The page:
A deep reflection on breaking up, Nashville indie rock/Americana outfit Creature Comfort's "Woke Up Drunk" is the most personal track from their new album, Home Team.


For Don DeLillo, 'The Silence' Is Deafening

In Don DeLillo's latest novel, The Silence, it is much like our post-pandemic life -- everything changed but nothing happened. Are we listening?


Brett Newski Plays Slacker Prankster on "What Are You Smoking?" (premiere)

Is social distancing something we've been doing, unwittingly, all along? Brett Newski pulls some pranks, raises some questions in "What Are You Smoking?".


What 'O Brother, Where Art Thou?' Gets Right (and Wrong) About America

Telling the tale of the cyclops through the lens of high and low culture, in O'Brother, Where Art Thou? the Coens hammer home a fatalistic criticism about the ways that commerce, violence, and cosmetic Christianity prevail in American society .


Becky Warren Shares "Good Luck" and Discusses Music and Depression

Becky Warren finds slivers of humor while addressing depression for the third time in as many solo concept albums, but now the daring artist is turning the focus on herself in a fight against a frightful foe.


Fleet Foxes Take a Trip to the 'Shore'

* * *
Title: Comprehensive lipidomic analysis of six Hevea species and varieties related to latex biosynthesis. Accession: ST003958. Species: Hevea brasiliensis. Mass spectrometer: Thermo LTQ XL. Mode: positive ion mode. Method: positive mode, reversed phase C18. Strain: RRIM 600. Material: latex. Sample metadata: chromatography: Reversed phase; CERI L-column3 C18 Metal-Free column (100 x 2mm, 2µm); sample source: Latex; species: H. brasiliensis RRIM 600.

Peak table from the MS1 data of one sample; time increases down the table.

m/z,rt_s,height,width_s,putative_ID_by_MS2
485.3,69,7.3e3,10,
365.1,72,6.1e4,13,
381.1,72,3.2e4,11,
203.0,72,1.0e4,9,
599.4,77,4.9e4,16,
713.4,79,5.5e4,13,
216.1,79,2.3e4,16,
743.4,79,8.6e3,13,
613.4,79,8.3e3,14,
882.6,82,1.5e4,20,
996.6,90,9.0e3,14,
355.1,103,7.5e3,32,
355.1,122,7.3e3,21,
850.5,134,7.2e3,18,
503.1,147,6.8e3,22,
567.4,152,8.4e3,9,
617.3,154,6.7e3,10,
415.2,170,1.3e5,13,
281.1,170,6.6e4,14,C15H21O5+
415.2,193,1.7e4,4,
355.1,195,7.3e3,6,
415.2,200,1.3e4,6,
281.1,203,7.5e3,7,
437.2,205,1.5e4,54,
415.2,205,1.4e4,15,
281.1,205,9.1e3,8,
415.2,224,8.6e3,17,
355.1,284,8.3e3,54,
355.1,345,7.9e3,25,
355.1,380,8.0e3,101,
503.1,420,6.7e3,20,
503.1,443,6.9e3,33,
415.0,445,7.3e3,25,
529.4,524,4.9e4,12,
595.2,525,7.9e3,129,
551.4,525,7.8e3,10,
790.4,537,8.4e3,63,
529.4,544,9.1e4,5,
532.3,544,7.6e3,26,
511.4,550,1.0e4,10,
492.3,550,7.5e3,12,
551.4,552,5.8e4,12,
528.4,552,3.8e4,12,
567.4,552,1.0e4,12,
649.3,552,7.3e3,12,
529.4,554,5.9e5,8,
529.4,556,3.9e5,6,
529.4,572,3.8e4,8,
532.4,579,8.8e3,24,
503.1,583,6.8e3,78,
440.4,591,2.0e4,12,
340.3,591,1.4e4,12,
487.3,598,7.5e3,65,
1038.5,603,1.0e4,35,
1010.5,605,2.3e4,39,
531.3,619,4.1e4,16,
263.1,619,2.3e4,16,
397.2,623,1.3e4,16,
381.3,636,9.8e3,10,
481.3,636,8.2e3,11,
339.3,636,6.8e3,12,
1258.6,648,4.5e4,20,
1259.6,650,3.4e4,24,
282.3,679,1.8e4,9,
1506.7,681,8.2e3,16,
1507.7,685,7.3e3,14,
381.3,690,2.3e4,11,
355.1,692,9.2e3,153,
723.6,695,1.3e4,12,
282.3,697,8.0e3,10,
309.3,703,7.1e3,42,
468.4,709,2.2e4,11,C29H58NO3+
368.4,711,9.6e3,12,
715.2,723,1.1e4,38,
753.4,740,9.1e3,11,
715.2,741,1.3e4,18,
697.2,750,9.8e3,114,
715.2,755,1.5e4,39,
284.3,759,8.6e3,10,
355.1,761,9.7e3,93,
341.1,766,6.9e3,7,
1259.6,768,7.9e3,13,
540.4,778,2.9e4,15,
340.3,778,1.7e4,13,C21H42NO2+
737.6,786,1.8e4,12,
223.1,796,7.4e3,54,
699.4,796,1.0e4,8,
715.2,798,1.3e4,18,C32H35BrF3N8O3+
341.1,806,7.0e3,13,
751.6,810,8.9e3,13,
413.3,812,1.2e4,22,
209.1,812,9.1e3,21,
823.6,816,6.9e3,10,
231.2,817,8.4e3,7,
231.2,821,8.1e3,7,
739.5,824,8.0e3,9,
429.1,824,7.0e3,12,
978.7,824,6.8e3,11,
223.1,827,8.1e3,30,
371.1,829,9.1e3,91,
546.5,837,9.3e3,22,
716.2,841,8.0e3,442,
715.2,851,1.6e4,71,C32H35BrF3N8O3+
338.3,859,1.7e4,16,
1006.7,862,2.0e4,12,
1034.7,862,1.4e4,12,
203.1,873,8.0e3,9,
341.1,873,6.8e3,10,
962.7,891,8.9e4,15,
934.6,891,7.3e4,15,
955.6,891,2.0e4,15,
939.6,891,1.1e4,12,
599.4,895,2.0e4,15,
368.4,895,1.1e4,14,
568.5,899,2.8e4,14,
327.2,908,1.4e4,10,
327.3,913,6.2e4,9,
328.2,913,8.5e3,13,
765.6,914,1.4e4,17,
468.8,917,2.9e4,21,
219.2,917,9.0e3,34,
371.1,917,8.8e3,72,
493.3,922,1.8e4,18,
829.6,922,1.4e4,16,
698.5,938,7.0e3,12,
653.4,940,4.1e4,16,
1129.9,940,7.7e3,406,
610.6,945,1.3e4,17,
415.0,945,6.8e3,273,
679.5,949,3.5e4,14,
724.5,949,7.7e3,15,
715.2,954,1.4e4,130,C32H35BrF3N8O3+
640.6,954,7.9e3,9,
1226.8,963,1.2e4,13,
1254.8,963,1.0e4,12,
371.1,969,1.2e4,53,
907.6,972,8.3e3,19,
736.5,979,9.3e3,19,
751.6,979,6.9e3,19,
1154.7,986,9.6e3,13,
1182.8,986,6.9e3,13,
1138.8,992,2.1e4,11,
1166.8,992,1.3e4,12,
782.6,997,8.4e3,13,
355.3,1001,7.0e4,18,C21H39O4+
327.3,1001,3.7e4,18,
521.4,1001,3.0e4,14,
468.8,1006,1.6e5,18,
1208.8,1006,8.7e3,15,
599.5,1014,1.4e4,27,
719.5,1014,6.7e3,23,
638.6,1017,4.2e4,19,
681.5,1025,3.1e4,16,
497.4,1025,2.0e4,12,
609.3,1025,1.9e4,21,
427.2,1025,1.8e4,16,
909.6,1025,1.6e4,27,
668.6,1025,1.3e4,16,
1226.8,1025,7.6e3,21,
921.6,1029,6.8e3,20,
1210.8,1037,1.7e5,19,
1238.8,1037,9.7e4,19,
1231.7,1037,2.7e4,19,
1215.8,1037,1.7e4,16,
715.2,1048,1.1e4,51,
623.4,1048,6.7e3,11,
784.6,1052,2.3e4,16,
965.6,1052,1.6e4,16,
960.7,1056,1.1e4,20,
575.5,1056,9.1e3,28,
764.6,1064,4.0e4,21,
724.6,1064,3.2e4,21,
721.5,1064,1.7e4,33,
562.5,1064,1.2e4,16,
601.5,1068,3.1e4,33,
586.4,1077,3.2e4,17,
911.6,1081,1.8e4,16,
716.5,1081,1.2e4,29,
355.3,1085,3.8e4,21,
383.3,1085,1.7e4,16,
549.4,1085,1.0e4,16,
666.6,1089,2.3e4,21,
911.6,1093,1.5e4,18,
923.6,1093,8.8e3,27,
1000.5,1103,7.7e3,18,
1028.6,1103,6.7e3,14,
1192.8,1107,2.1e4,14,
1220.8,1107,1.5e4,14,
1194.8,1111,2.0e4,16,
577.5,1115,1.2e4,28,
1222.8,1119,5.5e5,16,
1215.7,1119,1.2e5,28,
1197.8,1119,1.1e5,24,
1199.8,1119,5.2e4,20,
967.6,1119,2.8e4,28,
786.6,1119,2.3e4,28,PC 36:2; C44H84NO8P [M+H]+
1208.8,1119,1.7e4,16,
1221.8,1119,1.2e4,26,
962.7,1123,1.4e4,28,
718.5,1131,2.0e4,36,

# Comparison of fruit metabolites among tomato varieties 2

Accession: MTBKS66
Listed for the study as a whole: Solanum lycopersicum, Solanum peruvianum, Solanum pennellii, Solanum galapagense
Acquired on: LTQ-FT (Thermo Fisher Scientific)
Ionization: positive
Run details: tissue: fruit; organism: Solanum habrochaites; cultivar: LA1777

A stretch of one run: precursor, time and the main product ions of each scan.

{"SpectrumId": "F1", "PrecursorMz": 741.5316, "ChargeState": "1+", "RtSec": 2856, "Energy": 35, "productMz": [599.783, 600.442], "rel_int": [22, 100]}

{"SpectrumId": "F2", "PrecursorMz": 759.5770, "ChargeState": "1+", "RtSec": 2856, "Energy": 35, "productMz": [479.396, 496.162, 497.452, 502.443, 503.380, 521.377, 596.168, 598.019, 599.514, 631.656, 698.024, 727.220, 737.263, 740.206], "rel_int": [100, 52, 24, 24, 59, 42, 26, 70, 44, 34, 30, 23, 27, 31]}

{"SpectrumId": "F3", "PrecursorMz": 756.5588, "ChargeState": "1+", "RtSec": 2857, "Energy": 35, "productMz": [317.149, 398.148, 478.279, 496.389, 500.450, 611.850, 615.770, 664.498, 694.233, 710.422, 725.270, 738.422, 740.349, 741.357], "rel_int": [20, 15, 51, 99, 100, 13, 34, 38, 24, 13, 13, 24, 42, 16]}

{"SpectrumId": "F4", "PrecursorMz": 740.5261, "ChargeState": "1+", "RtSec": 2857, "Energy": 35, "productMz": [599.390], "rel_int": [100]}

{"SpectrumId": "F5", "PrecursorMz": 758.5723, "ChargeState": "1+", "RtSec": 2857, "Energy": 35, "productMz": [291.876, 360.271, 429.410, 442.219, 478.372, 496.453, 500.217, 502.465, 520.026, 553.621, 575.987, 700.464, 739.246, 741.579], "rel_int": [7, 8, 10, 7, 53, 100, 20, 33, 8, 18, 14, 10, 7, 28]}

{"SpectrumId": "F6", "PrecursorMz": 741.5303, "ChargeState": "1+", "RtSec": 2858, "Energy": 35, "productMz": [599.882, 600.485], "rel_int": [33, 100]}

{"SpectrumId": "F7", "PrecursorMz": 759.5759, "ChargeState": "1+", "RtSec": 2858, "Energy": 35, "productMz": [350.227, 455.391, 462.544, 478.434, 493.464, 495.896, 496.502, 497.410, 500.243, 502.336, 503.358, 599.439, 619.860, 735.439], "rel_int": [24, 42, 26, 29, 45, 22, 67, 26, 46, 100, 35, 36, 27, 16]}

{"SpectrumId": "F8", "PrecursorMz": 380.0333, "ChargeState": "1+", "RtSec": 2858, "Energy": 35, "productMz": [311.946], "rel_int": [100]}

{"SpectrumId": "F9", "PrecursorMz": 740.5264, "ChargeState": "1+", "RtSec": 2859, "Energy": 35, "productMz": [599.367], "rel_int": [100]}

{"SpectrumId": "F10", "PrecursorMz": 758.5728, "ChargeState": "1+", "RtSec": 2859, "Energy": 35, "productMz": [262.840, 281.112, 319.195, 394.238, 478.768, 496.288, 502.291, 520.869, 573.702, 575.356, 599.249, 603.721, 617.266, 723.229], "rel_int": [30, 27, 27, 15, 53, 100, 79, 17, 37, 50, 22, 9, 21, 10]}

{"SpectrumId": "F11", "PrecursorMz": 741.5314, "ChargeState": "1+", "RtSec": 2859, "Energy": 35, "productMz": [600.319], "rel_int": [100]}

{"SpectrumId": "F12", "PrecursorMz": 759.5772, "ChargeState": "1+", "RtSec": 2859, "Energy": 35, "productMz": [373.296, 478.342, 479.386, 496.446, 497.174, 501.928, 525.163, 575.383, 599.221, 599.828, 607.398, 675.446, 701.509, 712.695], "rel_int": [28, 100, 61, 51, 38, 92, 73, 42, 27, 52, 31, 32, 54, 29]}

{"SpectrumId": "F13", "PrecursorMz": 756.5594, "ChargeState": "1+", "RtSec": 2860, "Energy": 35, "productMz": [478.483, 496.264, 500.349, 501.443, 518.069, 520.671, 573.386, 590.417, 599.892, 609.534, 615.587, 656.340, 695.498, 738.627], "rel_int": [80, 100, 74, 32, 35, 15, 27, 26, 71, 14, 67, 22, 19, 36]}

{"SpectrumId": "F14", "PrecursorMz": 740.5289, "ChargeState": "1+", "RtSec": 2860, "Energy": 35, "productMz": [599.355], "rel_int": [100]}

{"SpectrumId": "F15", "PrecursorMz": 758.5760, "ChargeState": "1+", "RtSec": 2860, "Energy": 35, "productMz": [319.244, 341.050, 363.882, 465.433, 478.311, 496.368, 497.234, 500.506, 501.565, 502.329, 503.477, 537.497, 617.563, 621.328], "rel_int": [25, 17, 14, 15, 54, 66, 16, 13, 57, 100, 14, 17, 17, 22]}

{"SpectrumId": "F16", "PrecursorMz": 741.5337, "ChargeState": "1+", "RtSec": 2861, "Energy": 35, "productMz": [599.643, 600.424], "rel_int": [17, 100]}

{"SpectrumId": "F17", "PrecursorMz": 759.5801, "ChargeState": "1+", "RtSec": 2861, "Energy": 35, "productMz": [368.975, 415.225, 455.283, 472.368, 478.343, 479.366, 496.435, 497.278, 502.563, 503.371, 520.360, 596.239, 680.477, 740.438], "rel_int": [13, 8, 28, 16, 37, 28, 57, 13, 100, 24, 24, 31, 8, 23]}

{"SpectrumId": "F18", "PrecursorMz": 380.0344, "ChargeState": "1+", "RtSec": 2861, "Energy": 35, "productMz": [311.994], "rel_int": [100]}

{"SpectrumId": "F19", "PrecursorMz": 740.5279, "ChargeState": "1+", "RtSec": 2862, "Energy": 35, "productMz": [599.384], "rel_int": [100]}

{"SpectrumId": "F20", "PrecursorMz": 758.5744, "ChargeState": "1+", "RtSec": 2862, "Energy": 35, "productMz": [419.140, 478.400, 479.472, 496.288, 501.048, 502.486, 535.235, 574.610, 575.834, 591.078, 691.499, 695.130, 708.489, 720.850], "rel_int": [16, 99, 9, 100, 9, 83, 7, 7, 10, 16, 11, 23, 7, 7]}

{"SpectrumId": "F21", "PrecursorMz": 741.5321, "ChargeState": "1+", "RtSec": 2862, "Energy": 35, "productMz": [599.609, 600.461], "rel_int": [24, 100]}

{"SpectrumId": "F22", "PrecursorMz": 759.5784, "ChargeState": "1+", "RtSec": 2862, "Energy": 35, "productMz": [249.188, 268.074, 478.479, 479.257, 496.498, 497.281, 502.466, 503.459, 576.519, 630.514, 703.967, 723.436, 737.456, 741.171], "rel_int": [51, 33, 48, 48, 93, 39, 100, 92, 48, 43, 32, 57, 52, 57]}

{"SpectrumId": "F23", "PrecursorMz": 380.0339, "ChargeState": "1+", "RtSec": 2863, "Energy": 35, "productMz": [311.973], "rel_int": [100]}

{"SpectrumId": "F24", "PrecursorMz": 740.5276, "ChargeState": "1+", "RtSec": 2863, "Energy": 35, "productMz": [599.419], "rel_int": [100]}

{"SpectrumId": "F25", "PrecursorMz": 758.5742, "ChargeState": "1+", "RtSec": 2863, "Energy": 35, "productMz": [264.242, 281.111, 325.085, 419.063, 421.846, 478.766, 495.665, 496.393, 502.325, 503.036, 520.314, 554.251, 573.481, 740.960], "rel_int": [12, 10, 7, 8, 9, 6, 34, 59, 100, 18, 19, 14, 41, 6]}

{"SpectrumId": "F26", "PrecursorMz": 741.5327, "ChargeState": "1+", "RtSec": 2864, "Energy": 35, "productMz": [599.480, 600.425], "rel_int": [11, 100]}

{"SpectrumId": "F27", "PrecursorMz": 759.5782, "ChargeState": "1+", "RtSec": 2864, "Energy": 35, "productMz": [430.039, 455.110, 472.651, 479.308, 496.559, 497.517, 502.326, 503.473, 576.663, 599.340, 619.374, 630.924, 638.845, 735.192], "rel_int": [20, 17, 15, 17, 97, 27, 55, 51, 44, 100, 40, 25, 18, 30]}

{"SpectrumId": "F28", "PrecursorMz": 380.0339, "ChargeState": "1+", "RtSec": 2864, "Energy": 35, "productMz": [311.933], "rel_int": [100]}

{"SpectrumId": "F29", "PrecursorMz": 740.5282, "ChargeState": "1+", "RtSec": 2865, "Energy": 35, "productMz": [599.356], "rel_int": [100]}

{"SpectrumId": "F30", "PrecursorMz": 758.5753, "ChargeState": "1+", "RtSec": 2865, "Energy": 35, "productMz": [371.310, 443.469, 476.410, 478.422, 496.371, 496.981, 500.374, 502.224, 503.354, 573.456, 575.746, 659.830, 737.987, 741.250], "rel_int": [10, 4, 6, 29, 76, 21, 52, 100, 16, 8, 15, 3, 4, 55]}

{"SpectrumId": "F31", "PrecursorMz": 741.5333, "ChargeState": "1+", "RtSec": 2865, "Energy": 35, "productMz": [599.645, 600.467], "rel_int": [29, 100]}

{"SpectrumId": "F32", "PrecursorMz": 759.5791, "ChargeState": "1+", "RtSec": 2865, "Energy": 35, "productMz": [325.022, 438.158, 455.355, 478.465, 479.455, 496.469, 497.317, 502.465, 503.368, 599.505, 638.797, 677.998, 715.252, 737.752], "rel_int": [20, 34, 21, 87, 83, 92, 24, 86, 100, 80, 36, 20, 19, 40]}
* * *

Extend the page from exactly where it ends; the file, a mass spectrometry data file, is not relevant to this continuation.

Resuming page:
On Shore, Fleet Foxes consist mostly of founding member Robin Pecknold. Recording with a band in the age of COVID-19 can be difficult. It was just time to make this record this way.


'We're Not Here to Entertain' Is Not Here to Break the Cycle of Punk's Failures

Even as it irritates me, Kevin Mattson's We're Not Here to Entertain is worth reading because it has so much direct relevance to American punks operating today.


Uncensored 'Native Son' (1951) Is True to Richard Wright's Work

Compared to the two film versions of Native Son in more recent times, the 1951 version more acutely captures the race-driven existential dread at the heart of Richard Wright's masterwork.


3 Pairs of Boots Celebrate Wandering on "Everywhere I Go" (premiere)

3 Pairs of Boots are releasing Long Rider in January 2021. The record demonstrates the pair's unmistakable chemistry and honing of their Americana-driven sound, as evidenced by the single, "Everywhere I Go".


'World War 3 Illustrated #51: The World We Are Fighting For'

World War 3 Illustrated #51 displays an eclectic range of artists united in their call to save democracy from rising fascism.


Tiphanie Doucet's "You and I" Is an Exercise in Pastoral Poignancy (premiere)

French singer-songwriter Tiphanie Doucet gives a glimpse of her upcoming EP, Painted Blue, via the sublimely sentimental ode, "You and I".

Collapse Expand Reviews

Collapse Expand Features

PM Picks
Collapse Expand Pm Picks

© 1999-2020 All rights reserved.
PopMatters is wholly independent, women-owned and operated.